• Use building toys, such as stacking blocks
  • Make things from recycled materials

 

 

Math: Increasing knowledge of counting, patterns, colours, and shapes to strengthen their ability to build and create with purpose

Color Mix

  • Get messy. Mix colours to learn about primary and secondary colours. Partly fill a sandwich bag with a small amount of shaving cream. Add a few drops from 2 different colours of food colouring. Have your children mix it all together to see what new colour is created. Have them predict ahead of time what will happen
  • Using different coloured recycled jug lids and stickers, make your own memory matching game
  • Create a container filled with random things you may find in a junk drawer (child safe of course), and have your children sort the things from smallest to biggest, or by colour or shape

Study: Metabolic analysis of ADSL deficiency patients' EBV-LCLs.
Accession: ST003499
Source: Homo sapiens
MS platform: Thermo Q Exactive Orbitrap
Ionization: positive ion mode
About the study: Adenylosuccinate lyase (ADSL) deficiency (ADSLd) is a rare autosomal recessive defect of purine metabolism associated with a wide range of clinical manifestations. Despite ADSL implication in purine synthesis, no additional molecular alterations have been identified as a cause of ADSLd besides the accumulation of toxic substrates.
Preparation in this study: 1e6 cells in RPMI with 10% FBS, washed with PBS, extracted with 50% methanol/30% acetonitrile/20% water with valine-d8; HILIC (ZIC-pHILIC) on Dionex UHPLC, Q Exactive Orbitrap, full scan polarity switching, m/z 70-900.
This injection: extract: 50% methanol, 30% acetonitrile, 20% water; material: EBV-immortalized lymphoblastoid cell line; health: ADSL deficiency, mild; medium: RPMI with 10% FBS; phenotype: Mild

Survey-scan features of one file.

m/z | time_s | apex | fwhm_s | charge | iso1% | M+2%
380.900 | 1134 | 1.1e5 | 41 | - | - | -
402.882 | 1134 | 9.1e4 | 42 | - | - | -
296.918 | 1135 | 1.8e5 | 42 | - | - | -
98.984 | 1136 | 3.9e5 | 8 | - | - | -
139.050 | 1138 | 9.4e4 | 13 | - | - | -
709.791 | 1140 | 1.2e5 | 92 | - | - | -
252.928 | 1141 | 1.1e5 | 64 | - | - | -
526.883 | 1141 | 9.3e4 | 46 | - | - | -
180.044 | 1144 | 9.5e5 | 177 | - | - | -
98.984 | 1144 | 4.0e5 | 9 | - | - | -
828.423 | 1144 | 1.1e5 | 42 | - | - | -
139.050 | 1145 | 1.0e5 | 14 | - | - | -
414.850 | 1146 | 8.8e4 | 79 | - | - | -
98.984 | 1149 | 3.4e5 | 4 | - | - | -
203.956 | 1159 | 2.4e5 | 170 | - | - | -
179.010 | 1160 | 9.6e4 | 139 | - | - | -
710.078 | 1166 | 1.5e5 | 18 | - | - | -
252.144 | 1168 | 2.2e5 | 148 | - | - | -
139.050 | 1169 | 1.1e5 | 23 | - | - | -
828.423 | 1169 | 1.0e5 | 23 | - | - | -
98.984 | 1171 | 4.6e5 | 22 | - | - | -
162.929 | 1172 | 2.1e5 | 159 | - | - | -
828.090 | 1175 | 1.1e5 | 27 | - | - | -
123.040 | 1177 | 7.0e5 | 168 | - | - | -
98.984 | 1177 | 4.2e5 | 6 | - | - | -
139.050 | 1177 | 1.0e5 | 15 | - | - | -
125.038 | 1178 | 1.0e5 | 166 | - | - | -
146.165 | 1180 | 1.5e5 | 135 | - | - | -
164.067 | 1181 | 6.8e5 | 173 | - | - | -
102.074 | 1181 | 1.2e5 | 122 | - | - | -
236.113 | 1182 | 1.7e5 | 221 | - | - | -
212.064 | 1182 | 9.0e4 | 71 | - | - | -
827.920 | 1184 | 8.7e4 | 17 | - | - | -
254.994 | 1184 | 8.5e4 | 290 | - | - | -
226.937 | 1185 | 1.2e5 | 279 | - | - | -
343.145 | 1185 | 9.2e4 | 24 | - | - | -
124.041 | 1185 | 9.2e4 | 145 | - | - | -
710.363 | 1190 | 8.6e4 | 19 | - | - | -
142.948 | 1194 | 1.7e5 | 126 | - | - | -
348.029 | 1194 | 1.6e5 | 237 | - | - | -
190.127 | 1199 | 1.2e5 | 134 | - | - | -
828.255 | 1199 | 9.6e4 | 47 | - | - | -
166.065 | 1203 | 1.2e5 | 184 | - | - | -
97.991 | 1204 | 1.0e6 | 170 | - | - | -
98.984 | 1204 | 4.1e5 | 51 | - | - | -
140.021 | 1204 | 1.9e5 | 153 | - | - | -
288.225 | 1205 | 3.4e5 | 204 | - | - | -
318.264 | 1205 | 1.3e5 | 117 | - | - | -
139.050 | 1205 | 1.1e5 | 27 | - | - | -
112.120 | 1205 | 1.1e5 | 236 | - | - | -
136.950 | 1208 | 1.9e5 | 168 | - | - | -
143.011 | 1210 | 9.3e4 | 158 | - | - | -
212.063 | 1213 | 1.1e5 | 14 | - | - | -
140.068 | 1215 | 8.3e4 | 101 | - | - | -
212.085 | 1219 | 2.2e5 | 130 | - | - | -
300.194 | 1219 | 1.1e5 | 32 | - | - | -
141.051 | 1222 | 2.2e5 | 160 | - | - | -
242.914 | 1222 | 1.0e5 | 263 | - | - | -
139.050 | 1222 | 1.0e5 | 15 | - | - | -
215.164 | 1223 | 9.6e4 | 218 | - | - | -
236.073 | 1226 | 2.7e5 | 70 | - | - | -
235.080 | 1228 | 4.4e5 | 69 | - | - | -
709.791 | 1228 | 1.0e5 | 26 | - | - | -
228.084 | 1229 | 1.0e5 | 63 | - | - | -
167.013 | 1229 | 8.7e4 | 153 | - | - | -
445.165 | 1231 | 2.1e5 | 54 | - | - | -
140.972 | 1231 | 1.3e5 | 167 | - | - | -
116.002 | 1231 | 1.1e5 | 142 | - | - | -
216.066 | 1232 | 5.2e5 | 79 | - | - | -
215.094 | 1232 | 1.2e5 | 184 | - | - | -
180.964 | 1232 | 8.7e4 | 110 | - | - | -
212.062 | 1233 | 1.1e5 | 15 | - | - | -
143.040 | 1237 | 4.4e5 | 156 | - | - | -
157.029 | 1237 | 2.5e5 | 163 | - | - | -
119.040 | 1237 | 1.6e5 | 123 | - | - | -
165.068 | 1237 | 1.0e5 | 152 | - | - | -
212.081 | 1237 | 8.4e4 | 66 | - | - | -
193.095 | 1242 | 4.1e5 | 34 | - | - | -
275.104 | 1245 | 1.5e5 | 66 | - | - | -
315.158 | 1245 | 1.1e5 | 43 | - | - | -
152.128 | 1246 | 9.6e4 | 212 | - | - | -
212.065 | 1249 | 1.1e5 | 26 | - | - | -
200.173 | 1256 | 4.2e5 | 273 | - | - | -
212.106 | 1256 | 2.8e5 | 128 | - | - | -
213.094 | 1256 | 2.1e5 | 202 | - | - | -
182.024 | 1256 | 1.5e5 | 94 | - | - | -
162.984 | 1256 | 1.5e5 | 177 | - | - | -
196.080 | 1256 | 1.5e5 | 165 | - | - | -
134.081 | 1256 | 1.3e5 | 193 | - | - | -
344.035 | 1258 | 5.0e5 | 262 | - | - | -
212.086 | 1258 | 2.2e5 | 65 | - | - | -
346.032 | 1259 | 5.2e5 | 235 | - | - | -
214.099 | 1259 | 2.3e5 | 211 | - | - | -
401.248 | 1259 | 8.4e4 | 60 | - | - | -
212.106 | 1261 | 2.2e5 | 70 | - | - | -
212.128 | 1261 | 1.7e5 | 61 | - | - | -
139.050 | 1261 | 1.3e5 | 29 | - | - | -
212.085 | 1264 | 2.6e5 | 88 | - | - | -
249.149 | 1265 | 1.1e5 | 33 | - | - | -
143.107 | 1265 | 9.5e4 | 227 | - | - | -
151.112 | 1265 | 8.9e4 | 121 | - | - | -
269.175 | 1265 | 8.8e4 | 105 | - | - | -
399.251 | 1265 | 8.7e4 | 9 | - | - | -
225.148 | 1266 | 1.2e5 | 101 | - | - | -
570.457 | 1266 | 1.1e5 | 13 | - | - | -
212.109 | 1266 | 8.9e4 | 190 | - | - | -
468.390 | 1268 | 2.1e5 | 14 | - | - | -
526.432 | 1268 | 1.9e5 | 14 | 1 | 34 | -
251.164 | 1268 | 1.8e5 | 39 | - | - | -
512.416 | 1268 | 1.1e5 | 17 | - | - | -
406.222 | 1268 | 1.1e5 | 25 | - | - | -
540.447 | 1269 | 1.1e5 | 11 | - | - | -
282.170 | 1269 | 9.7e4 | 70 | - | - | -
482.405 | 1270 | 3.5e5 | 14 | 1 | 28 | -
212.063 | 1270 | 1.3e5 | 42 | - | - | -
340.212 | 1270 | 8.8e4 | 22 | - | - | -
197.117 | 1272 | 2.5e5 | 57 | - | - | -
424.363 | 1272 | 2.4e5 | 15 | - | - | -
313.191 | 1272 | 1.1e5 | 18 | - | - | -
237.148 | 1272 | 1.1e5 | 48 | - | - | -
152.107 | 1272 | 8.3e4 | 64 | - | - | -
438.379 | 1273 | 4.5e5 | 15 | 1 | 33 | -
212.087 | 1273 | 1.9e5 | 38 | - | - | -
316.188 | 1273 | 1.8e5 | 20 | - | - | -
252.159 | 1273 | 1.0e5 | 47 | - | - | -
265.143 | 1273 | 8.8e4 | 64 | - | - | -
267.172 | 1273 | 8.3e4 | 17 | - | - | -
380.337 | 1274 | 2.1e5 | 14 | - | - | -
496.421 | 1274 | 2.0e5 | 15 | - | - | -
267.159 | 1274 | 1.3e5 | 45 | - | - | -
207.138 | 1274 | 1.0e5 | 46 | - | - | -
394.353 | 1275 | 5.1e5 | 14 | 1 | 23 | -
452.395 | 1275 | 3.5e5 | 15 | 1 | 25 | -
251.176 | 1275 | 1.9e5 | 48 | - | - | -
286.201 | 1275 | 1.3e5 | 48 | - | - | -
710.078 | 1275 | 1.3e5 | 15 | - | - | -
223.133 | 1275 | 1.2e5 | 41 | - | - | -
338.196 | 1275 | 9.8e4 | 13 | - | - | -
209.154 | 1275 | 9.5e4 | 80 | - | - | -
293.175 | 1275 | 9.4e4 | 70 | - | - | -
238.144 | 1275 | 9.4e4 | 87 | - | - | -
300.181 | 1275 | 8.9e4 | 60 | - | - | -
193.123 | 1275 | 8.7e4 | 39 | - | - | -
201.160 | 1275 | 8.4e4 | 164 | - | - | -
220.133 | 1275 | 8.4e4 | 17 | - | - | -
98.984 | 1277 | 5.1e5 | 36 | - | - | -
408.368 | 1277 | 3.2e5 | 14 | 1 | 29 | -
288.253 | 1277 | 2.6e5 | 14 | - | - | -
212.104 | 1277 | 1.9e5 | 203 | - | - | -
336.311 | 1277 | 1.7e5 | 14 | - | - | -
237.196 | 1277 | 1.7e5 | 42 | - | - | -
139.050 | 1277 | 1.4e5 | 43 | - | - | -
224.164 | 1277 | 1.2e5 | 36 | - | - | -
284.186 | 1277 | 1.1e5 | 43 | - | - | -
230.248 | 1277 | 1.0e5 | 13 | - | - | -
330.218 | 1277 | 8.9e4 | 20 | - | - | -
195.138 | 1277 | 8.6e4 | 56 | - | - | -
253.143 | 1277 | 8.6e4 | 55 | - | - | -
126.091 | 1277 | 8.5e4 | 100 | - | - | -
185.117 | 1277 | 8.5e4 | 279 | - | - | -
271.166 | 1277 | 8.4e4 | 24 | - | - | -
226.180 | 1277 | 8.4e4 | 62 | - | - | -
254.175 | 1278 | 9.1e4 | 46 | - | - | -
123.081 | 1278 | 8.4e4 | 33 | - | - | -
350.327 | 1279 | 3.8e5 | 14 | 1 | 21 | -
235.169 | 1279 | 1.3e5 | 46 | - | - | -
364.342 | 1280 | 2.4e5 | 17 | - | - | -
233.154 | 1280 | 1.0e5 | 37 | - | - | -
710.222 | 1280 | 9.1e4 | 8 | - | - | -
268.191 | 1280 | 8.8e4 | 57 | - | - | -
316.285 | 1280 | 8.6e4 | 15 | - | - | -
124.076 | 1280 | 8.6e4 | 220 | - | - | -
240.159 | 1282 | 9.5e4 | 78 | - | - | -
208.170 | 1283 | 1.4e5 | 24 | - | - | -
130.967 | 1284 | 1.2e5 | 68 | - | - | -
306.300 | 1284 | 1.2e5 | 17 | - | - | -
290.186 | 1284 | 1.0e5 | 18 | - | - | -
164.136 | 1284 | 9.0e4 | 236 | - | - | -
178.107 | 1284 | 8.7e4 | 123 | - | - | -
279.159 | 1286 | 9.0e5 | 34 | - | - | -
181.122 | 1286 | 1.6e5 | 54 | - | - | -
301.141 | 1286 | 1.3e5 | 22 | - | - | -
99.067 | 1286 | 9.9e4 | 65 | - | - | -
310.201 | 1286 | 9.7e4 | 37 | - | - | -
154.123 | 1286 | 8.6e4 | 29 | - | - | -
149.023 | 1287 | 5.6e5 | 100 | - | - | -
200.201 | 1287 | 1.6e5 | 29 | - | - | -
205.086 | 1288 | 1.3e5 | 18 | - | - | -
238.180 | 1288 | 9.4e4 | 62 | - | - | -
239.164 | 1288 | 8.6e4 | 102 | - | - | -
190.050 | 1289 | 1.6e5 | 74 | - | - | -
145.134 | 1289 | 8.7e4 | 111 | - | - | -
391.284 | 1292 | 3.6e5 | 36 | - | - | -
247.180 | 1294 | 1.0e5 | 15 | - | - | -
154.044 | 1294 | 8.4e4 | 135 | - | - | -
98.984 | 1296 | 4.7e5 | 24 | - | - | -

• Have fun with food! Break apart a chocolate chip cookie to count how many chocolate chips are in it. Estimate how many will be in each cookie, and compare the totals with the actual chocolate chip count

Looking for activities to do with your children, with STEM concepts in mind, can be a super way for you both to learn, be creative, get messy, and have fun!

 

Spatial Literacy and Awareness

Follow that MapSpatial literacy is becoming more recognized in recent times as a critical skill. One reason? Students with strong spatial skills are more likely to enter into the increasingly important fields of Science, Technology, Engineering, and Mathematics (or STEM).

For success in today’s knowledge and technology-based society, STEM abilities are needed more than ever.